Synopsis: Chan Wing Yan, a young police officer, has been sent undercover as a mole in the local mafia. Lau Kin Ming, a young mafia member, infiltrates the police force. Years later, their older counterparts, Chen Wing Yan and Inspector Lau Kin Ming, respectively, race against time to expose the mole within their midst.
It's time for the seventeenth entry in the Marsh Film Club. This one was selected by... actually who knows, like three of us are doing this now so whatever.
We've set a viewing deadline of 30 June, so make sure you watch it before then and please don't post any thoughts/spoilers until after that date.
Feel free to use this thread to talk generally in the meantime - let us know if you're taking part, any difficulties tracking down the film, or just to say you've watched it.
Also you may post discussion questions if you've seen the film already. Otherwise the three of us will watch and post something and then move on and forget we ever did in this dwindling group of people who can never stick to any commitments.
Pessimist. I know this may come as a shock to you, v9733xa, but I have seen this before, but not for several years, so it’ll be nice to revisit. I’m even more looking forward to comparing/contrasting this and The Departed
Post by chocollama on Jun 28, 2020 16:11:39 GMT -5
I haven't been as vocal in my participation lately (and I've got a motherfucker of a backlog of stuff to enter into Letterboxed still), but I'm still here with y'all and looking forward to these. Hope you guys are doing well and staying physically/mentally healthy.
if you've bought some movies and you got any digital film codes you don't want hmu I'll probably Venmo you for a good one
☆"You're acting like a real criminal. Have you forgotten you're a cop?"☆
We're trying something a little different for the next two Daily Mosh Film Club picks: watching an original and its Hollywood remake following that. For me, raised on American films and not really a "cinephile" by any means until about 5 years ago, that means it's likely I have seen the remake and not the original. That's the case here for Andrew Lau's and Alan Mak's 無間道 -- literally "The Unceasing Path," presented in English as Infernal Affairs -- famously reworked by Martin Scorsese with a Whitey Bulger-inspired story in the Best Picture-winning The Departed, for which the legendary filmmaker also finally won his first Best Director Oscar.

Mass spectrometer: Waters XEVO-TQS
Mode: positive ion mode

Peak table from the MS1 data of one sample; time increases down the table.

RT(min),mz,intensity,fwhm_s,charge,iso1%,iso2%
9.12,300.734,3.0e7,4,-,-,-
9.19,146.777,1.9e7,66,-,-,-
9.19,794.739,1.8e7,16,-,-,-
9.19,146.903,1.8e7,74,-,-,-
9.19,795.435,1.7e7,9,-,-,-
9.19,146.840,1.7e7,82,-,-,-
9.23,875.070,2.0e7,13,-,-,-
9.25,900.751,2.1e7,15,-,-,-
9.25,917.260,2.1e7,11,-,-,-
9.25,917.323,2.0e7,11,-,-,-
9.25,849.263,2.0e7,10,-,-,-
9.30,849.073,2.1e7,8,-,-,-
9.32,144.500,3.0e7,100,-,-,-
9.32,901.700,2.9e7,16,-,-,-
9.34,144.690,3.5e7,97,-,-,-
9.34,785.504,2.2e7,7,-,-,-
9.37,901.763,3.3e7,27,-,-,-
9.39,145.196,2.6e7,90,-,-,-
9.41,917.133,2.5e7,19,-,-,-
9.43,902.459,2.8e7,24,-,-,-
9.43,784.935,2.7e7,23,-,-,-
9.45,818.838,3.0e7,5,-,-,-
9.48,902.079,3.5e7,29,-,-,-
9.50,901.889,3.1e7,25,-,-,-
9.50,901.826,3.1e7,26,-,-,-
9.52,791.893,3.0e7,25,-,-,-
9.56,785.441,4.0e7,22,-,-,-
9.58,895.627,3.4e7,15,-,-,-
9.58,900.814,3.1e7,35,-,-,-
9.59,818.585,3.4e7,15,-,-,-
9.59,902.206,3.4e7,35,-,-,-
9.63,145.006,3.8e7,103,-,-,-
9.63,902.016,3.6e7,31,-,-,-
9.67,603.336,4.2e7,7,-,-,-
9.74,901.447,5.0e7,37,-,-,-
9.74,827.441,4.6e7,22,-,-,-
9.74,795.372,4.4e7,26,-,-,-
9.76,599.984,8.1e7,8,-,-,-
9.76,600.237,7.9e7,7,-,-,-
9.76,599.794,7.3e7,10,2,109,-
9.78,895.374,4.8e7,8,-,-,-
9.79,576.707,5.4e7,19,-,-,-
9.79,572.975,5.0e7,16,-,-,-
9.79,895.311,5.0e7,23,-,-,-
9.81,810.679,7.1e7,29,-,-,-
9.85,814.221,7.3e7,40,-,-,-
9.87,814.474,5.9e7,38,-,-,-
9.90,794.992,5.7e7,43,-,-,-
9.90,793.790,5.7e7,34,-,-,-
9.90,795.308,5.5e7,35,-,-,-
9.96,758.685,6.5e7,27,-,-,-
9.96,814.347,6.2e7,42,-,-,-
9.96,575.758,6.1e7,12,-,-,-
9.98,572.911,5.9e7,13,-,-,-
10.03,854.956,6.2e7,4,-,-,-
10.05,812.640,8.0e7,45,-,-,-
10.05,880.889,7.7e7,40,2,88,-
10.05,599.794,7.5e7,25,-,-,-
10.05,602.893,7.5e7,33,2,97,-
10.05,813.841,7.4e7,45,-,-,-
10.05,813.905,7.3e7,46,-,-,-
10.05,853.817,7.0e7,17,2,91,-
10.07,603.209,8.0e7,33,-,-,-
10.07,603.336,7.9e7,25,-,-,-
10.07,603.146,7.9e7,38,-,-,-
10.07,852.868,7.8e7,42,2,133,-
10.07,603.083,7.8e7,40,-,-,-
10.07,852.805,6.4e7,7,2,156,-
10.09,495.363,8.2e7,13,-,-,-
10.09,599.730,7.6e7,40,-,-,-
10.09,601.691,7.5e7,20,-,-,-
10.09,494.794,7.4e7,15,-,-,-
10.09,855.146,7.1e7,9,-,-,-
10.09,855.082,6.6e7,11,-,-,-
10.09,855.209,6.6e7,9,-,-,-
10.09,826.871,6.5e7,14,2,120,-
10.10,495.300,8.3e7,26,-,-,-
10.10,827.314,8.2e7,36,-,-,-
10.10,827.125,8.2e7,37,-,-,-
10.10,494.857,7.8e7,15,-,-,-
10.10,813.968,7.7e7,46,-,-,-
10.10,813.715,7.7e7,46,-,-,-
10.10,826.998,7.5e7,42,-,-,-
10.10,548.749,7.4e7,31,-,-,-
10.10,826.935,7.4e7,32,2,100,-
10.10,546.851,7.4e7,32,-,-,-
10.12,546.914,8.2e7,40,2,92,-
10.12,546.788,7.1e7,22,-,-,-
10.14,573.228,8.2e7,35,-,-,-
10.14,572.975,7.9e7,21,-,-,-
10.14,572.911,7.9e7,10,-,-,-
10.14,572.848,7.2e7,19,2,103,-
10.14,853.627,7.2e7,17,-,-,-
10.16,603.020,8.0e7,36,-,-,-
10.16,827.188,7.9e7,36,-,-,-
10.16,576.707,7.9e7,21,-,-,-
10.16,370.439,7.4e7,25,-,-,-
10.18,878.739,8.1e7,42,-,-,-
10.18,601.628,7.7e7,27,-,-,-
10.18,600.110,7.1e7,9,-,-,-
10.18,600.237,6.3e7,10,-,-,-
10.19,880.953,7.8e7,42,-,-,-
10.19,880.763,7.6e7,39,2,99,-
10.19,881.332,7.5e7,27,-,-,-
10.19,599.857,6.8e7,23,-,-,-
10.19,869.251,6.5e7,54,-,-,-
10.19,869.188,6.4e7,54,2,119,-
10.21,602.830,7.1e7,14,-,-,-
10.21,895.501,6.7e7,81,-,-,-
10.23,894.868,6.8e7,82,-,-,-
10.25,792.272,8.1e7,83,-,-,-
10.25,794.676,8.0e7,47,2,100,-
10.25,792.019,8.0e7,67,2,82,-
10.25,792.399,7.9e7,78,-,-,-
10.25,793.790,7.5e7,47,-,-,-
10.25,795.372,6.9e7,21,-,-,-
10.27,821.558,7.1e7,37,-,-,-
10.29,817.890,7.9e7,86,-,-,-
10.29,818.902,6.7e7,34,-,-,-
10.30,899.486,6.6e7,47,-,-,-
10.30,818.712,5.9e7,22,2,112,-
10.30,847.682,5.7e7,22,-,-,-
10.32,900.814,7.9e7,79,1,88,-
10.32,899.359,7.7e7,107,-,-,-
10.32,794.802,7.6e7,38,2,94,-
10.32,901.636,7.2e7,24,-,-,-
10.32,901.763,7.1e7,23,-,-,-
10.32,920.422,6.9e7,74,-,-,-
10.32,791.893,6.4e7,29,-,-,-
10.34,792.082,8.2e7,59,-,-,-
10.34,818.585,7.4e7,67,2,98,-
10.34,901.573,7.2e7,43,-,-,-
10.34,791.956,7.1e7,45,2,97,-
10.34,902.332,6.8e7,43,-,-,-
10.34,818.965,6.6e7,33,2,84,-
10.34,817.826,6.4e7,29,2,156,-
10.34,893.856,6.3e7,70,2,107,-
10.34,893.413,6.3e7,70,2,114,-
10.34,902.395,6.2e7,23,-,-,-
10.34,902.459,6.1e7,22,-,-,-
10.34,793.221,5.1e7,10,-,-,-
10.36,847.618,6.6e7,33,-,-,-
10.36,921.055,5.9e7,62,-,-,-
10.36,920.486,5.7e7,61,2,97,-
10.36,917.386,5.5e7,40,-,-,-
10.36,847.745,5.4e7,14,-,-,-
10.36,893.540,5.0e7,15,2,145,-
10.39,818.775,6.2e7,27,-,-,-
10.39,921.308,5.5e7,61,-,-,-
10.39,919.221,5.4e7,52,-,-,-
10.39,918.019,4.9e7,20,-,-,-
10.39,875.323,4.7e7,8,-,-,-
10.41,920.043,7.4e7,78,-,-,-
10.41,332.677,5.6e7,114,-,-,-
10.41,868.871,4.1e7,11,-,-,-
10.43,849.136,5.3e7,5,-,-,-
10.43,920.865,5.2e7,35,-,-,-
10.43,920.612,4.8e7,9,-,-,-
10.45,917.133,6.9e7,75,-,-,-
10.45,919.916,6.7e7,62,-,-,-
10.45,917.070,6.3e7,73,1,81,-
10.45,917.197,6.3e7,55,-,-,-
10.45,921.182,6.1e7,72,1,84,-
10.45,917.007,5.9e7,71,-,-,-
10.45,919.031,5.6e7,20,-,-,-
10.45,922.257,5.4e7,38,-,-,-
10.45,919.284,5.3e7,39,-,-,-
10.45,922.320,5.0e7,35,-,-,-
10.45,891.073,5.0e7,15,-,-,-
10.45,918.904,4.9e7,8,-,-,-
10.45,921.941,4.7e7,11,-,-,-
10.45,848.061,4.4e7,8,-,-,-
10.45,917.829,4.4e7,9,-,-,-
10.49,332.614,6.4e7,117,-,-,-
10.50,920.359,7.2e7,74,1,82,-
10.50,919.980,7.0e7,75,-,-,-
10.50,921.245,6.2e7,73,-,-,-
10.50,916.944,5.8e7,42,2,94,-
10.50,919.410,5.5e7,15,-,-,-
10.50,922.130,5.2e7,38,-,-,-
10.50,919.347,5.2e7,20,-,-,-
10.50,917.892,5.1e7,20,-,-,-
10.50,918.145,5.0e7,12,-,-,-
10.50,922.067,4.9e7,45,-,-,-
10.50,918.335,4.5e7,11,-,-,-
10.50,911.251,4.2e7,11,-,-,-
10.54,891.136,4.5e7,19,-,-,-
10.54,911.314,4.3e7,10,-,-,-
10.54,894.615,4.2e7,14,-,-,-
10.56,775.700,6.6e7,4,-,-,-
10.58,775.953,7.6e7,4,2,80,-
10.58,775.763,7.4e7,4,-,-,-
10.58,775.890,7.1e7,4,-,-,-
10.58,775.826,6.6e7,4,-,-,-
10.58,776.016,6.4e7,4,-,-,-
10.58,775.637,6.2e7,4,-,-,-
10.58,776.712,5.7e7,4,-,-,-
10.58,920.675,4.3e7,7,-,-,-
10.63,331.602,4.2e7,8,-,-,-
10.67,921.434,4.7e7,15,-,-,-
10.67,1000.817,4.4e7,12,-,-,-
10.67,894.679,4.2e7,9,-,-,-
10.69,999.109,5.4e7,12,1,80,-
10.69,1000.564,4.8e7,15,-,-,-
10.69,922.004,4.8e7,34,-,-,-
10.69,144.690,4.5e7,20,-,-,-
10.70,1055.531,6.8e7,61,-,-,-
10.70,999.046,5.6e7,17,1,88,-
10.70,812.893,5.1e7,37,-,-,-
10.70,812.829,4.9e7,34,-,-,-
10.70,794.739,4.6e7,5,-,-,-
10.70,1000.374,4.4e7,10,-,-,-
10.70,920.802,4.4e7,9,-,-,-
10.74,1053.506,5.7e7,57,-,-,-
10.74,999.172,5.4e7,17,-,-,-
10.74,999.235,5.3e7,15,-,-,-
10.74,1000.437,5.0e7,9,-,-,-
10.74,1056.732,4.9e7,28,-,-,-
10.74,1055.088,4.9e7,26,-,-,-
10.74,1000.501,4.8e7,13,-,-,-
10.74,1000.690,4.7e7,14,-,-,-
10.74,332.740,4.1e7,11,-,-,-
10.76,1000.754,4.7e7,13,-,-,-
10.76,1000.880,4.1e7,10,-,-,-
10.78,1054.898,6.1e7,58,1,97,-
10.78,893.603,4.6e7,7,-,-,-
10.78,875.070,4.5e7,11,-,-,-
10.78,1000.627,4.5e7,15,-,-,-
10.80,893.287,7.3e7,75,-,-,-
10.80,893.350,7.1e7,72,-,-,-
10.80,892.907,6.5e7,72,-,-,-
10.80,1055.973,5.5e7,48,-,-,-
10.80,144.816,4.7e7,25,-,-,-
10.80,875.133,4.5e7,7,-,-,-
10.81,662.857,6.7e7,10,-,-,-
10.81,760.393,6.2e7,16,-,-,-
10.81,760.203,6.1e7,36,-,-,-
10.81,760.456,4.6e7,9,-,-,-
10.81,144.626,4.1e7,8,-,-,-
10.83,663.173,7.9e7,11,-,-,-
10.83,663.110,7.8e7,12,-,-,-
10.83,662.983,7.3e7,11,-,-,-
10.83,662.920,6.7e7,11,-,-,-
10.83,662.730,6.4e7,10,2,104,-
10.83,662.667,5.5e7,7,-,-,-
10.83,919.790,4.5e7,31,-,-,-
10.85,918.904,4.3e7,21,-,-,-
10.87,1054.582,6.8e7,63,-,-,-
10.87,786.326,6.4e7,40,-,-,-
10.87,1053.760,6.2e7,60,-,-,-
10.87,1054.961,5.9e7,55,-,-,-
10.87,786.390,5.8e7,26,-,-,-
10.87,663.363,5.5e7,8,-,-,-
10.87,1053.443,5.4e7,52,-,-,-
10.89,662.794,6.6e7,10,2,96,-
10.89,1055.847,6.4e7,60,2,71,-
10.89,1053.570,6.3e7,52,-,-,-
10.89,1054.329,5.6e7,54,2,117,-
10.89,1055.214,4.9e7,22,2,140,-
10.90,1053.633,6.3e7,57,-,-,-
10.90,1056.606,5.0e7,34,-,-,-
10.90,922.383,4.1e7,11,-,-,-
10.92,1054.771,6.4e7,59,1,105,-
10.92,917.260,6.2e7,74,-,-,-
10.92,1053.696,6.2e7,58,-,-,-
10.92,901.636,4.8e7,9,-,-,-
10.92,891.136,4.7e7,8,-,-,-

Though I know many call that a "lesser" Marty film, I love it, and can't wait to see it again in a couple weeks. In the meantime, tonight is the night for the beloved 2002 Hong Kong crime thriller, starring Andy Lau and Tony Leung.
Police officer Chan Wing-yan (Leung) is working undercover in the Hong Kong Triad criminal syndicate; only Superintendent Wong (Anthony Wong) knows his mission and identity. Meanwhile, Triad member Lau Kin-ming (Lau) infiltrates the HKPD, planted by his boss Hon Sam (Eric Tsang). Over a long decade, each mole works to gain precious info about each enemy; Lau rises up to Senior Inspector through hard work, while Chan suffers physically and emotionally in a grueling role with the gang. When an incident occurs, where it's clear both sides are aware of a mole within each respective organization -- but the identities are mysterious -- Chan and Lau are on the hint, for one another. A dangerous game of double-crossing commences, where soon they learn the deception runs even deeper.
While I should wait to compare these movies until I've given The Departed another proper watch, I can't help but think about it already. Immediately I was struck by the shorter runtime of Infernal Affairs, only about 100 minutes, compared to nearly an hour longer for Scorsese's feature. Many praise the tight script of Lau's and Mak's film, and indeed the story moves quickly to establish the central tension. But that early montage is so fast, I almost wished for more depth in the characters. We just accept what the movie tells us instead of finding it out on our own.
With that said, it's a story that eventually becomes action-packed and thrilling, because of the moral conundrums and emotional tension that ramps up swiftly. To be fair, this plot is at times cliché-ridden and not terribly original -- also, as most note, hilariously implausible and unconvincing -- but acted quite well and shot with jump cuts and quick edits to keep the pace. While many may have been driven to watch Infernal Affairs from the star leads, the standout to me was the funny and wild performance by Eric Tsang as the Triad boss. Kind of wanted more from him.
But certain elements of the film are very Hong Kong, which has a strong arthouse tradition but few other movies that interest me. That's because the same tropes are used here: melodramatic flourishes, black-and-white flashbacks, sentimental pop music, shoehorned characters who exist only to tell the audience what's going on. It's fine. Some people don't want to be challenged too much when watching a film. If you drill down to the central theme of the two moles, and the cat-and-mouse game that unfolds when they think they have each other figured out, it's quite good.
I'll correct myself actually real quick. There certainly is one Hong Kong style of film I do like: the balls-out action thriller, chiefly John Woo's bonkers The Killer and real masterpiece -- and recent Film Club pick -- Hard Boiled. This is not either of those, and that's okay. But I'd be lying if I said I wasn't just a tad disappointed that this was maybe a little tame.